priest and victim if we do not offer within Him, within His Name, our own soul and body: "In burnt
offerings and sacri-fices for sin thou hast had no pleasure : Then said I, Lo, I come" (Hebrews
      There is no Lord's Supper without a communion. Our inner Eucharist also is what tradition has
called "spiritual communion", that is, a feeding by faith on the Body and Blood of Christ without using
the visible elements of bread and wine. "The bread of God is he which cometh down from heaven, and
giveth life unto the world. . . I am that bread of life" (John 6.33,48). Jesus always re-mains the bread
of life which we can receive as a food, even when we do not partake of any sacramental element : "It
is the spirit that quickeneth; The flesh profiteth nothing" (John 6.63). We can have a purely spiritual
and invisible access to the Body and Blood of Christ. This Inner, but very real, mode of approach to
Our Lord is something distinct from any other approach to His Person, for here is a special gift and
benefit, a special grace, a special relationship between Our Lord, as both feeder and food, and
ourselves partaking (though invisibly) of that food. Now this spiritual communion of the divine Bread
of life, of the Body and Blood of the Saviour, becomes easier when it is given expression in the Holy
Name, receiving from the Name of Jesus its shape, its frame and support. We can pronounce the
Name of Our Lord with the special intention of feeding our soul on it, or rather on the sacred Body
and precious Blood which we try to approach through it. Such a com-munion may be renewed as
often as we desire. Far from us the error of treating lightly or lowering in esteem the Lord's Supper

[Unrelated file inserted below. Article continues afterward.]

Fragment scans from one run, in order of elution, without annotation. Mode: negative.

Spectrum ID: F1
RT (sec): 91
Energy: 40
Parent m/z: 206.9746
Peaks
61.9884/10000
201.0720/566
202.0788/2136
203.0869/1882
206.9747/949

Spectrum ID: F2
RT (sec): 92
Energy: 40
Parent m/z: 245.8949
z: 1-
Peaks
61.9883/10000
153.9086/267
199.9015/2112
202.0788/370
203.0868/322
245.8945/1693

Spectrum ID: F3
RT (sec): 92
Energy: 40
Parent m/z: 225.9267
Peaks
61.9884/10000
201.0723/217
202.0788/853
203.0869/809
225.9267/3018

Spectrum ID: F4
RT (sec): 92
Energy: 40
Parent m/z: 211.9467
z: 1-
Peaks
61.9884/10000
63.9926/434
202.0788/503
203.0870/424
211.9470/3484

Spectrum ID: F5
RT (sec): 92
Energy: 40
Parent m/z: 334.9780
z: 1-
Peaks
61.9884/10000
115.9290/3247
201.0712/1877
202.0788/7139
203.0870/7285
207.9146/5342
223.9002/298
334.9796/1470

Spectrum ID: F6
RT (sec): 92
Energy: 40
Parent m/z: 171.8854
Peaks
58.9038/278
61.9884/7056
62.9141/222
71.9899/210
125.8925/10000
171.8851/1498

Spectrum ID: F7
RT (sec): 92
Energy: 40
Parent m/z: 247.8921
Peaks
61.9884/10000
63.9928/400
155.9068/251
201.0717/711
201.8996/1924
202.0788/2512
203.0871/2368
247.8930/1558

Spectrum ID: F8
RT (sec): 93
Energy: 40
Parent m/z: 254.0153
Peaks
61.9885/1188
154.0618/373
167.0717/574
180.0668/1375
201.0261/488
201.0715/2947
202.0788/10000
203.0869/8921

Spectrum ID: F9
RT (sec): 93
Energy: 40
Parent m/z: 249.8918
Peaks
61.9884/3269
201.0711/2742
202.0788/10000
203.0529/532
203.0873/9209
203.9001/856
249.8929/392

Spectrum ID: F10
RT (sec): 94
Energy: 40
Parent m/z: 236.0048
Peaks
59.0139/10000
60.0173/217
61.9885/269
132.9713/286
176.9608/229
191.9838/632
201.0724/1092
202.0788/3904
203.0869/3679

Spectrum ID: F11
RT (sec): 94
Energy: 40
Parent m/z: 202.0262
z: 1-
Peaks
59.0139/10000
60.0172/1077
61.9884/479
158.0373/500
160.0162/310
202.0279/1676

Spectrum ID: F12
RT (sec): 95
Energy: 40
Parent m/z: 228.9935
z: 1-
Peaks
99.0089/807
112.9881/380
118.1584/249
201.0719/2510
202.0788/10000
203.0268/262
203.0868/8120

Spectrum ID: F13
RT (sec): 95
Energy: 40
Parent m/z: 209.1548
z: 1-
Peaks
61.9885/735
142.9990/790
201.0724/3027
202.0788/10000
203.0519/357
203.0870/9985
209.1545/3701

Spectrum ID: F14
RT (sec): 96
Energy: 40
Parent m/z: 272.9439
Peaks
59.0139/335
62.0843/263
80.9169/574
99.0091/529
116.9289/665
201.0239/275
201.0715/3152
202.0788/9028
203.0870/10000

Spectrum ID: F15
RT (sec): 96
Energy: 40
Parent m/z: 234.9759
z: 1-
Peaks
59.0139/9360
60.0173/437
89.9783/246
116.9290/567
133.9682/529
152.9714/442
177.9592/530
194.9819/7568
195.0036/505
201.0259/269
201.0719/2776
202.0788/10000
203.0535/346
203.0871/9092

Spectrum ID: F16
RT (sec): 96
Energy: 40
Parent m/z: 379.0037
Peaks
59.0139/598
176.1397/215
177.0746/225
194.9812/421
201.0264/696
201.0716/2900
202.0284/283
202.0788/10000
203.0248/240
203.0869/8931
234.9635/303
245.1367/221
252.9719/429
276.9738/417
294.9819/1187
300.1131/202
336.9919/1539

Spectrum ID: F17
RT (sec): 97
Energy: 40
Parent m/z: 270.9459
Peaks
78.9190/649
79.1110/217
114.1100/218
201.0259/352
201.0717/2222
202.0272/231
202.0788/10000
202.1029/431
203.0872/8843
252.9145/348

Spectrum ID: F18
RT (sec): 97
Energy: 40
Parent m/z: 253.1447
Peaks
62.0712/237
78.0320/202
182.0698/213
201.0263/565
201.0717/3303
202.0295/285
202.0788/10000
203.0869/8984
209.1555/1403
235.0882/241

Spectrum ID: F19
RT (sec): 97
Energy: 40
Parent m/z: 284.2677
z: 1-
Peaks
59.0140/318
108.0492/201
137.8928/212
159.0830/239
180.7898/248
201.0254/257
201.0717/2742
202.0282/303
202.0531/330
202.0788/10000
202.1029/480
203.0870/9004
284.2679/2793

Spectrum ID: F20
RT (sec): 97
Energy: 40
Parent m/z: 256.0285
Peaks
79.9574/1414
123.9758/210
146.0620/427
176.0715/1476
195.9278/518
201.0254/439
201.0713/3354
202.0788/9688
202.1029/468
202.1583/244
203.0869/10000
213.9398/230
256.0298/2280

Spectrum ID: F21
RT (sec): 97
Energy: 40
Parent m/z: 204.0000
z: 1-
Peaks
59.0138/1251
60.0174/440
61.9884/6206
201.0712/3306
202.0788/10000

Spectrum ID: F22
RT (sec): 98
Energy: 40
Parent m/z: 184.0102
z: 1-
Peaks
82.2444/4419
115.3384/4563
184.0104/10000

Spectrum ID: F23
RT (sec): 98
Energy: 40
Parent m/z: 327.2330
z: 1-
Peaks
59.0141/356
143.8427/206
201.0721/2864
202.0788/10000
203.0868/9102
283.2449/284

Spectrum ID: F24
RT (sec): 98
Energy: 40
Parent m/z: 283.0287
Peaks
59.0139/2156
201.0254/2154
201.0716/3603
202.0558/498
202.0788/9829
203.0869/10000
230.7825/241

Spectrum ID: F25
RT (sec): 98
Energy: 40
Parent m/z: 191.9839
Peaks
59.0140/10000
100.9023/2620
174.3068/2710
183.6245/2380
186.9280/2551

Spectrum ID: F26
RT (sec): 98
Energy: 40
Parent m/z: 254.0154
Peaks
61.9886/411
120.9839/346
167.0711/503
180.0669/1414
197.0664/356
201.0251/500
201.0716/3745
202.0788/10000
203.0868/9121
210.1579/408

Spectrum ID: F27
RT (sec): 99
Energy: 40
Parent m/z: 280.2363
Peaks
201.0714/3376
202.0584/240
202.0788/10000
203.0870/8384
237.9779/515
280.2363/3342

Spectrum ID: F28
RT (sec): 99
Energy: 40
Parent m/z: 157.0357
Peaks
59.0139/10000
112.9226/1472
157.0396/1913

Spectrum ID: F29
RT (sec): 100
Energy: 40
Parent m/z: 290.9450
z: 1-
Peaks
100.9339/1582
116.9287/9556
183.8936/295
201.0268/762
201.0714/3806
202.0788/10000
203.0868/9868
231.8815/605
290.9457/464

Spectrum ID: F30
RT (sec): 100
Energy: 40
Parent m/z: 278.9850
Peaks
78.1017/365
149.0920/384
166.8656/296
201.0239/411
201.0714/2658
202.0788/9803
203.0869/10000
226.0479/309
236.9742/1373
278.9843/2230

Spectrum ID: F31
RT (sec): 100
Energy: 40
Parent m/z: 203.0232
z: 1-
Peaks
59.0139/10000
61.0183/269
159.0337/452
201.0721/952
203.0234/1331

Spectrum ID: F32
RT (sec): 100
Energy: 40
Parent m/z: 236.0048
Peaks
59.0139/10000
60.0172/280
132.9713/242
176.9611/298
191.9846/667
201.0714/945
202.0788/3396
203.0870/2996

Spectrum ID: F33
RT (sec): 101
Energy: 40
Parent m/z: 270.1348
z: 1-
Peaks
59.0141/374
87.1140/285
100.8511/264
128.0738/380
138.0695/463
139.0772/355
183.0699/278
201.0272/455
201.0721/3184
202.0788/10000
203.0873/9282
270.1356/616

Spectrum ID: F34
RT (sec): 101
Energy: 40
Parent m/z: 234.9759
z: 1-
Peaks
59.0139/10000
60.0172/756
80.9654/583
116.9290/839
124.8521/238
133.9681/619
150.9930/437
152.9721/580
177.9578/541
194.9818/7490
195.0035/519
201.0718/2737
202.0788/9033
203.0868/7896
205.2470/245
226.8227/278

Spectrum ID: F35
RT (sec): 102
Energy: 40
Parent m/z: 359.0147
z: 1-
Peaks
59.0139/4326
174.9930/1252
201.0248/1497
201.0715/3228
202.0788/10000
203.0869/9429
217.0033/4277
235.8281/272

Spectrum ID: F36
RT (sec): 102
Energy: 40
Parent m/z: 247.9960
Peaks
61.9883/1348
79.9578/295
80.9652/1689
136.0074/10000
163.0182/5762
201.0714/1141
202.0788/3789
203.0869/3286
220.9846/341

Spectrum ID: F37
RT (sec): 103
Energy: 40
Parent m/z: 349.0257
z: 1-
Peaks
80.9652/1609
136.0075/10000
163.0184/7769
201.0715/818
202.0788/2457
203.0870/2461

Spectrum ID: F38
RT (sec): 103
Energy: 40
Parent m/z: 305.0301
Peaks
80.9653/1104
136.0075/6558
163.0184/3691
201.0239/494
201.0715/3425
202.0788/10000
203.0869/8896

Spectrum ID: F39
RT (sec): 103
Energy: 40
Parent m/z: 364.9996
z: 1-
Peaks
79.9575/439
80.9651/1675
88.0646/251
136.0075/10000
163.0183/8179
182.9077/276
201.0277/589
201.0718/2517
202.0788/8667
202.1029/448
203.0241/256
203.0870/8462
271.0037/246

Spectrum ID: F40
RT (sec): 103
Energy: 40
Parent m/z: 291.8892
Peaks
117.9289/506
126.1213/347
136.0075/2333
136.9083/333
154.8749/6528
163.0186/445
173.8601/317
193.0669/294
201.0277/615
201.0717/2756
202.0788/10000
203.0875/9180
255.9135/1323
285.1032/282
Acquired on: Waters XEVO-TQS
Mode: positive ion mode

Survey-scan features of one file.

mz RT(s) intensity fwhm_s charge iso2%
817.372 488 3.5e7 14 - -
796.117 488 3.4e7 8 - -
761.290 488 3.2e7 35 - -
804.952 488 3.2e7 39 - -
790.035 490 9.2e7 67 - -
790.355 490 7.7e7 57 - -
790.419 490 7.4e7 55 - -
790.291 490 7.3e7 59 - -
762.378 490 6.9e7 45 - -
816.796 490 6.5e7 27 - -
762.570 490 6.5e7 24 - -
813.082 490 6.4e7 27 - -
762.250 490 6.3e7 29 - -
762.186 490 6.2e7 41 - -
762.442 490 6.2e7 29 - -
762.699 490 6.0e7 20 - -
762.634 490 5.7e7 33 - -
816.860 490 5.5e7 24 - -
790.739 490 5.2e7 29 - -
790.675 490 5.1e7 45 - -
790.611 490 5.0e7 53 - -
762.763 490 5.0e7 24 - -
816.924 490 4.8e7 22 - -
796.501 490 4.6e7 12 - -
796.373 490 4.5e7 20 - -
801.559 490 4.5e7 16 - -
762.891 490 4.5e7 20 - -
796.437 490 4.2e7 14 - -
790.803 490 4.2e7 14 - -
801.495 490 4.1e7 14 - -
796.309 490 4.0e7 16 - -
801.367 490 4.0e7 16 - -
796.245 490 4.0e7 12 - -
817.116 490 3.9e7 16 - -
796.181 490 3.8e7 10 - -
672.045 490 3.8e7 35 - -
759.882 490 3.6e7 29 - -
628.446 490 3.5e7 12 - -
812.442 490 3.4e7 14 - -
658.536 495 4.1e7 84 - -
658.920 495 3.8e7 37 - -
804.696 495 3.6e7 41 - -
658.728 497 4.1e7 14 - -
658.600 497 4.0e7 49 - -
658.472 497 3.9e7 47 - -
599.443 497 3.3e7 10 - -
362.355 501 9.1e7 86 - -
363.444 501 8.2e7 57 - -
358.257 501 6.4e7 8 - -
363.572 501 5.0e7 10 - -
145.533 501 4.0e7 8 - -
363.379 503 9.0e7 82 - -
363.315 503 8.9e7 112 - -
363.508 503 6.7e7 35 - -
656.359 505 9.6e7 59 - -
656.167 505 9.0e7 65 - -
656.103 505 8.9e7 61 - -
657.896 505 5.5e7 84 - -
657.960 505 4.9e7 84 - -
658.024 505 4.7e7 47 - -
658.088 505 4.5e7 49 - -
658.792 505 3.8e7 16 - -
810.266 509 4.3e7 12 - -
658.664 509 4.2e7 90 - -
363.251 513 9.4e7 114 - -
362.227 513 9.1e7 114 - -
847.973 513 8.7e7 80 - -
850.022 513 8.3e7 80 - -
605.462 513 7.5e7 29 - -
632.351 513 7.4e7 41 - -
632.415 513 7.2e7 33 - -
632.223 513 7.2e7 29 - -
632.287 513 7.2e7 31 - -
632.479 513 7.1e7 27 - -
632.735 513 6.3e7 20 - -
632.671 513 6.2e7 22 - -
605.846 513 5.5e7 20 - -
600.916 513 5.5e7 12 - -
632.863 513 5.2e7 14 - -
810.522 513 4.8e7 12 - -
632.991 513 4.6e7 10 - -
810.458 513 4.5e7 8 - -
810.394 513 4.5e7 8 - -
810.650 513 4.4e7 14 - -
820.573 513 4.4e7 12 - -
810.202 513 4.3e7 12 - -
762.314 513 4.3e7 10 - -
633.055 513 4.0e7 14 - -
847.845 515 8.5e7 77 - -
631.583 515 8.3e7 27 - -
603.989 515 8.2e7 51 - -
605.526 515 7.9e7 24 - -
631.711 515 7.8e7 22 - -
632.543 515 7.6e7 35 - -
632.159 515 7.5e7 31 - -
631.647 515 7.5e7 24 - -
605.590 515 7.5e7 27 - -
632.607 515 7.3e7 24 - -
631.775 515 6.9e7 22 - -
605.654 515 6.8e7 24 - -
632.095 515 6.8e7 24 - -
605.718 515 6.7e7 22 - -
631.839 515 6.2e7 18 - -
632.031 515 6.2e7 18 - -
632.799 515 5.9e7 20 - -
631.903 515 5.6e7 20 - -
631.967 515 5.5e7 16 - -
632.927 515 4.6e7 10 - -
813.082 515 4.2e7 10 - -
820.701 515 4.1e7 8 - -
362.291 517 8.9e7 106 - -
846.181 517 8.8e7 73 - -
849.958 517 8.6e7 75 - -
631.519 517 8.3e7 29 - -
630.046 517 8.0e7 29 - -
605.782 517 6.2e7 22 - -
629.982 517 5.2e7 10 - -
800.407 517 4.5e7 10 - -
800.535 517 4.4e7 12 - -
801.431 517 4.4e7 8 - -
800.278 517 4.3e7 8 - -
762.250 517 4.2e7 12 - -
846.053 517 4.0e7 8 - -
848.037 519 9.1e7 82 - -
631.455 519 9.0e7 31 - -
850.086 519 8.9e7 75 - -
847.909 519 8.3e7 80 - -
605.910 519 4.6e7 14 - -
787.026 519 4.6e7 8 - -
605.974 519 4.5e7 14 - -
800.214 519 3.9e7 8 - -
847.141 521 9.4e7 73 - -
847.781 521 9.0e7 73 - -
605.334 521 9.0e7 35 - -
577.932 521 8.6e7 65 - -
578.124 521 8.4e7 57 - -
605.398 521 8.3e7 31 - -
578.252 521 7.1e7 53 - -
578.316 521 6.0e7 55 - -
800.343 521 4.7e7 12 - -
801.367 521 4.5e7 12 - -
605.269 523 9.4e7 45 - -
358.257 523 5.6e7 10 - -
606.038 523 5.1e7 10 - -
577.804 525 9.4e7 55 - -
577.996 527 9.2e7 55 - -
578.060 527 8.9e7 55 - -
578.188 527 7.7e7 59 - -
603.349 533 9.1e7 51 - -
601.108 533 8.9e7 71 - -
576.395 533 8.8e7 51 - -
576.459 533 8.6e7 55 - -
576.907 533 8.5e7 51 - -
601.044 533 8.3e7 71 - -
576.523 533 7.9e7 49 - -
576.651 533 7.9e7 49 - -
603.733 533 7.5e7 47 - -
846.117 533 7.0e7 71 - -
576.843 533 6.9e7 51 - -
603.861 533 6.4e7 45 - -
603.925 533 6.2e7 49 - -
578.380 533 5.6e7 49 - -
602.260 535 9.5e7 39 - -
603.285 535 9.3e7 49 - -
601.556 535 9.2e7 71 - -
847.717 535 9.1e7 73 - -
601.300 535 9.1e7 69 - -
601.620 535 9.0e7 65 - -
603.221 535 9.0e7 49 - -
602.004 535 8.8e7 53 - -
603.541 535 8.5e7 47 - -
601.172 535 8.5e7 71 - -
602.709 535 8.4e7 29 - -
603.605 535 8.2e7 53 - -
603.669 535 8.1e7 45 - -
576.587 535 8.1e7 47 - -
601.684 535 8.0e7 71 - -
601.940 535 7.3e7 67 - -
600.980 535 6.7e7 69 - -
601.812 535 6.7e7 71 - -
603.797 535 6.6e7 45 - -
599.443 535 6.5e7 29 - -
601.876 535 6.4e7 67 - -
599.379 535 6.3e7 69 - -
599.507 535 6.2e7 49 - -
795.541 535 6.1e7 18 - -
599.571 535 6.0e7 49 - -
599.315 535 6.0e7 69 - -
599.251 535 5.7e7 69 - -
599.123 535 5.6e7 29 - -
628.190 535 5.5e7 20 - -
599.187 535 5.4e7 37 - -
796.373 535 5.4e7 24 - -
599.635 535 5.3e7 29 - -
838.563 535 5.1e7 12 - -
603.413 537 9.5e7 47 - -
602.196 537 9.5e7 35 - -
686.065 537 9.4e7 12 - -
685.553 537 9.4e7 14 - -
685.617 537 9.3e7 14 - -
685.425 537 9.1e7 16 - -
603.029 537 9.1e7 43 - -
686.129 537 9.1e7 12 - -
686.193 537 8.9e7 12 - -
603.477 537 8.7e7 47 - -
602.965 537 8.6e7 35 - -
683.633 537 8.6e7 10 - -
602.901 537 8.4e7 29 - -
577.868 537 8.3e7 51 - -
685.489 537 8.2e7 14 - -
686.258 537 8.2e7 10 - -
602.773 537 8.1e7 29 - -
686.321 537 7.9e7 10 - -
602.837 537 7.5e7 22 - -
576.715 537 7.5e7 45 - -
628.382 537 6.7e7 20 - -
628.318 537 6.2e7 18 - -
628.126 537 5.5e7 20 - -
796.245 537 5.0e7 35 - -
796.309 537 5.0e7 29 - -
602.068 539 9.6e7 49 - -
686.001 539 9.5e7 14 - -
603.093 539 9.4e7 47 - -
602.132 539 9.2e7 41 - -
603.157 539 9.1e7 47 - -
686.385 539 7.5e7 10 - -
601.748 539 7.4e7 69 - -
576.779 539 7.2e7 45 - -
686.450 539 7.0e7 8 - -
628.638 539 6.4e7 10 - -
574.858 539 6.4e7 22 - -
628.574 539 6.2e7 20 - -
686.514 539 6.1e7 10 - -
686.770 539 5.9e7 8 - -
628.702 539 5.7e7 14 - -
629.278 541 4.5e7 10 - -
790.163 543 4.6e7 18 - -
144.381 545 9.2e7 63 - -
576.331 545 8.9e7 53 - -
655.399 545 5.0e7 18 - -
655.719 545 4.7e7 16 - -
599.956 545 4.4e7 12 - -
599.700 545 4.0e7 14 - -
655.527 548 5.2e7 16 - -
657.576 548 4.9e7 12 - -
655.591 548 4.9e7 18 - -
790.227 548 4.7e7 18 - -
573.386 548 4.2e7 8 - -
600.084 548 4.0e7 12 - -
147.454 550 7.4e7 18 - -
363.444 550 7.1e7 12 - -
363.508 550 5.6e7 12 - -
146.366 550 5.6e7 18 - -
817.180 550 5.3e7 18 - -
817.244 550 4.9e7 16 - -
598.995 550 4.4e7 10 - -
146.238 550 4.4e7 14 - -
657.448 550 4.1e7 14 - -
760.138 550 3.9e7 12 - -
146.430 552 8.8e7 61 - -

as practised in the Church. But it is to be hoped that everybody who follows the way of the Name
may experience that the Name of Jesus is a spiritual food and communicates to hungry souls the
Bread of life. "Lord, evermore give us this bread" (John 6.34). In this bread, in this Name, we find
ourselves united with all them that share in the same Messianic meal: "We being many are one bread,
and one body: for we are all partakers of that one bread" (1 Corinthians 10.17).
      Through the Eucharist we "do show the Lord's death till he come" (1 Corinthians 11.26). The
Eucharist is an anticipation of the eternal Kingdom. This "eucharistic" use of the Name of Jesus leads
us to its "eschatological" use, that is, to the invocation of the Name in connection with the "end" and
with the Coming of Our Lord. Each invocation of the Holy Name should be an ardent aspiration to our
final re-union with Jesus in be heavenly kingdom. Such an aspiration is related to the end of the world
and the triumphal Coming of Christ, but it has a nearer reIa-tion to the occasional (and, as we should
ask, more and more frequent) breakings in of Christ into our earthly existence, His wonderful forcible
entrances into our, everyday life, and still more to the Coming of Christ to us at the time of our death
. There is a way of saying "Jesus" which is a preparation for death, an aspiration towards death